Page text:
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Full Metal Jacket [Blu-ray] (Bilingual) [Import]

4.4 out of 5 stars 151 customer reviews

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Product Details

  • Actors: Matthew Modine, R. Lee Ermey, Vincent D'Onofrio, Adam Baldwin, Dorian Harewood
  • Directors: Stanley Kubrick
  • Writers: Stanley Kubrick, Michael Herr, Gustav Hasford
  • Producers: Stanley Kubrick, Jan Harlan, Michael Herr, Philip Hobbs
  • Format: NTSC, Widescreen, Color, Dolby, Subtitled, Import
  • Language: English, French, Spanish, German, Italian
  • Subtitles: English, Spanish, French
  • Dubbed: French, Spanish
  • Region: All Regions
  • Aspect Ratio: 1.85:1
  • Number of discs: 1
  • MPAA Rating: R
  • Studio: Warner Home Video
  • Release Date: Oct. 23 2007
  • Run Time: 117 minutes
  • Average Customer Review: 4.4 out of 5 stars 151 customer reviews
  • ASIN: B000UJ48UO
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Product Description

Product Description

Marine recruits endure basic training under a leather-lunged D.I., then plunge into the hell of Vietnam. Matthew Modine heads a talented ensemble in this searing look at a process that turns people into killers.


Stanley Kubrick's 1987, penultimate film seemed to a lot of people to be contrived and out of touch with the '80s vogue for such intensely realistic portrayals of the Vietnam War as Platoon and The Deer Hunter. Certainly, Kubrick gave audiences plenty of reason to wonder why he made the film at all: essentially a two-part drama that begins on a Parris Island boot camp for rookie Marines and abruptly switches to Vietnam (actually shot on sound stages and locations near London), Full Metal Jacket comes across as a series of self-contained chapters in a story whose logical and thematic development is oblique at best. Then again, much the same was said about Kubrick's 2001: A Space Odyssey, a masterwork both enthralled with and satiric about the future's role in the unfinished business of human evolution. In a way, Full Metal Jacket is the wholly grim counterpart of 2001. While the latter is a truly 1960s film, both wide-eyed and wary, about the intertwining of progress and isolation (ending in our redemption, finally, by death), Full Metal Jacket is a cynical, Bush-era view of the 1960s' hunger for experience and consciousness that fulfilled itself in violence. Lee Ermey made film history as the Marine drill instructor whose ritualized debasement of men in the name of tribal uniformity creates its darkest angel in a murderous half-wit (Vincent D'Onofrio). Matthew Modine gives a smart and savvy performance as Private Joker, the clowning, military journalist who yearns to get away from the propaganda machine and know firsthand the horrific revelation of the front line. In Full Metal Jacket, depravity and fulfillment go hand in hand, and it's no wonder Kubrick kept his steely distance from the material to make the point. --Tom Keogh --This text refers to an out of print or unavailable edition of this title.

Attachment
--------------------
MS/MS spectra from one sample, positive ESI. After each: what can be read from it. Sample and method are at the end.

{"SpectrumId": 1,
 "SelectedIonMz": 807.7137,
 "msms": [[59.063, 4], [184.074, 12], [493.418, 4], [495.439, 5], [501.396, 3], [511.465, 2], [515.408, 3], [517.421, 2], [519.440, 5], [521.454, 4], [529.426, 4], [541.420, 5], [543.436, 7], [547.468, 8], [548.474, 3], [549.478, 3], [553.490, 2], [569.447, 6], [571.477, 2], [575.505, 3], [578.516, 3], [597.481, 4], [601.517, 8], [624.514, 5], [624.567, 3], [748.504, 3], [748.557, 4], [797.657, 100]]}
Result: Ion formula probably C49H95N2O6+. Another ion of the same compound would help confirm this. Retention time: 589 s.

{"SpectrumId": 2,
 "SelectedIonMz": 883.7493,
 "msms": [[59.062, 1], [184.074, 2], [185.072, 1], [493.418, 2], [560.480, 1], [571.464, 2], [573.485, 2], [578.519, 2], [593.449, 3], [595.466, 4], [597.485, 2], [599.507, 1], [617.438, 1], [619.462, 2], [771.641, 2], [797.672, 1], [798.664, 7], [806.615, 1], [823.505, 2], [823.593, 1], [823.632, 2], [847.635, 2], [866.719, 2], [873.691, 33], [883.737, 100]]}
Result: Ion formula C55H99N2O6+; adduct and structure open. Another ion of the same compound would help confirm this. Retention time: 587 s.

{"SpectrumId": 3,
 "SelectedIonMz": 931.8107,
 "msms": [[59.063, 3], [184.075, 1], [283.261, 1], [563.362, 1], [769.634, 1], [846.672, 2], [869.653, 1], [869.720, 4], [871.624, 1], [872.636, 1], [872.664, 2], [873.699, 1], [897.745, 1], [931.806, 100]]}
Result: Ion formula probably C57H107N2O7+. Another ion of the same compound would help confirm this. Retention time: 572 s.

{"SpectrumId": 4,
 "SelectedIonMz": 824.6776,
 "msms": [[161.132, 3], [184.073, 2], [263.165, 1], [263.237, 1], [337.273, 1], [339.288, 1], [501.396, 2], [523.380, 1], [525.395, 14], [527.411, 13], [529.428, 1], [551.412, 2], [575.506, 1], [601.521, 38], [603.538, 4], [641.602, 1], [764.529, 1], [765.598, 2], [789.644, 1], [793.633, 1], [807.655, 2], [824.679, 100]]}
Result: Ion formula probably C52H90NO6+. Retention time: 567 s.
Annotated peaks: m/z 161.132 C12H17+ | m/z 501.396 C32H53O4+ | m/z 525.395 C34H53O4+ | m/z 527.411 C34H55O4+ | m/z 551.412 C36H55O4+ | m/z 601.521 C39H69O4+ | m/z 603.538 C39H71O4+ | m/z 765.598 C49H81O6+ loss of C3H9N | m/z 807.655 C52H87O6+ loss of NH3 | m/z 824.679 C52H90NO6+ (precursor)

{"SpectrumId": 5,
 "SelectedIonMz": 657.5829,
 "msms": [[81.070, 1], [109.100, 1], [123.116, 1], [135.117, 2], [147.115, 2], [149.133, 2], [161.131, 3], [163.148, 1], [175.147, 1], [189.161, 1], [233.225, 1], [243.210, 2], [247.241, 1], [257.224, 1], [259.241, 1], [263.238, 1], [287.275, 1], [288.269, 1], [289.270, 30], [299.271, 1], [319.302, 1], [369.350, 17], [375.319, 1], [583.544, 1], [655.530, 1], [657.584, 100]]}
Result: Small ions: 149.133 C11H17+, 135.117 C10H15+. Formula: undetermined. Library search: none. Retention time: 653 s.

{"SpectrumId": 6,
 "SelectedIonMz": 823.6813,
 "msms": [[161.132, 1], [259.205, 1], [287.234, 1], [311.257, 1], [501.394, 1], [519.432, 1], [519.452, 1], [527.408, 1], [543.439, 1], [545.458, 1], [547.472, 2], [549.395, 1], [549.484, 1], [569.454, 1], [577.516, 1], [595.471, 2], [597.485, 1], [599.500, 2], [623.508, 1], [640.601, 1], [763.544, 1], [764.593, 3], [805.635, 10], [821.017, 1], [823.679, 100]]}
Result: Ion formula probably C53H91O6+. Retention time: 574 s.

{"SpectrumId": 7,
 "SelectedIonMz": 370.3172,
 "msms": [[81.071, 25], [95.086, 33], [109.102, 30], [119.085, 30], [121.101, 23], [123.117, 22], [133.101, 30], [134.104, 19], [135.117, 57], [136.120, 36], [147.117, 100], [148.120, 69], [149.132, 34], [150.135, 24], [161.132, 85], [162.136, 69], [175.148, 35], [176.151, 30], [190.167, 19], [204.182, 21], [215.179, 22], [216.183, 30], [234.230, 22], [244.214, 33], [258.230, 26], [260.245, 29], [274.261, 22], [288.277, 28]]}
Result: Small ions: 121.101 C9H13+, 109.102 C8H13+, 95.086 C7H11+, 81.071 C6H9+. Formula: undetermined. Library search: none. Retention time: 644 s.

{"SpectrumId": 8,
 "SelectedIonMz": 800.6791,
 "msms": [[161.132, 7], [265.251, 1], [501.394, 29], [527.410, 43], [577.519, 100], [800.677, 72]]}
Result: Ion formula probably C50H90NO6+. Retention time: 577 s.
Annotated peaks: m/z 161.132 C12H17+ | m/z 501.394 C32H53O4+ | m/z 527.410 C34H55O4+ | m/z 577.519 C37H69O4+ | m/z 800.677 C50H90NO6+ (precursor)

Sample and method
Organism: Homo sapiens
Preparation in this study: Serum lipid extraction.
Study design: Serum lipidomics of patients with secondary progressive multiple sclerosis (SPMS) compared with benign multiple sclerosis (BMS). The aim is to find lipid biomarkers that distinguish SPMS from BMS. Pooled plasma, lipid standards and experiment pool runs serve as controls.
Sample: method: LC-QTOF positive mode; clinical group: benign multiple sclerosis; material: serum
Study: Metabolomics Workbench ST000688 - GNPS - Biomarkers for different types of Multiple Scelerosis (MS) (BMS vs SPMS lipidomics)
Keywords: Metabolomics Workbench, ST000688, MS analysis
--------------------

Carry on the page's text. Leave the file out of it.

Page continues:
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Customer Reviews

Top Customer Reviews

Format: DVD Verified Purchase
One of Kubrick's master works.
An extremely graphic movie and the drill sergeant is particularly real.
This was probably because he was a Marine and from what I have heard, was originally hired as a technical advisor. Kubrick realized he had pure gold and put him in front of the camera.
The second half gives the viewer a taste of the Vietnam war and being in the "s***".
I enjoyed the film immensely and have added it alongside my other Kubrick favourites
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To date there is no film that is more accurate a depiction of Parris Island Marine Corps recruit training than this (I speak from first-hand experience). My Third Battalion platoon endured the same level of ridicule from two of our junior Drill Instructors (not the third junior or Senior Drill Instructor), and we took our share of beatings from them and even beat on each other every now and then. It was not a wild rampage of chaos but the result of conforming and adjusting to a team mentality where we all understood and accepted the required level of commitment and sacrifice that the title of Marine might some day demand of us. Lee Ermey (FMJ's Senior Drill Instructor) was himself an actual Marine Corps Drill Instructor. He gave a believable performance in the film, The Boys in Company C, during the late 1960's or early 1970's, but the setting was the Marine Corps Recruit Depot, San Diego, quite different in it's depiction of basic training than Full Metal Jacket.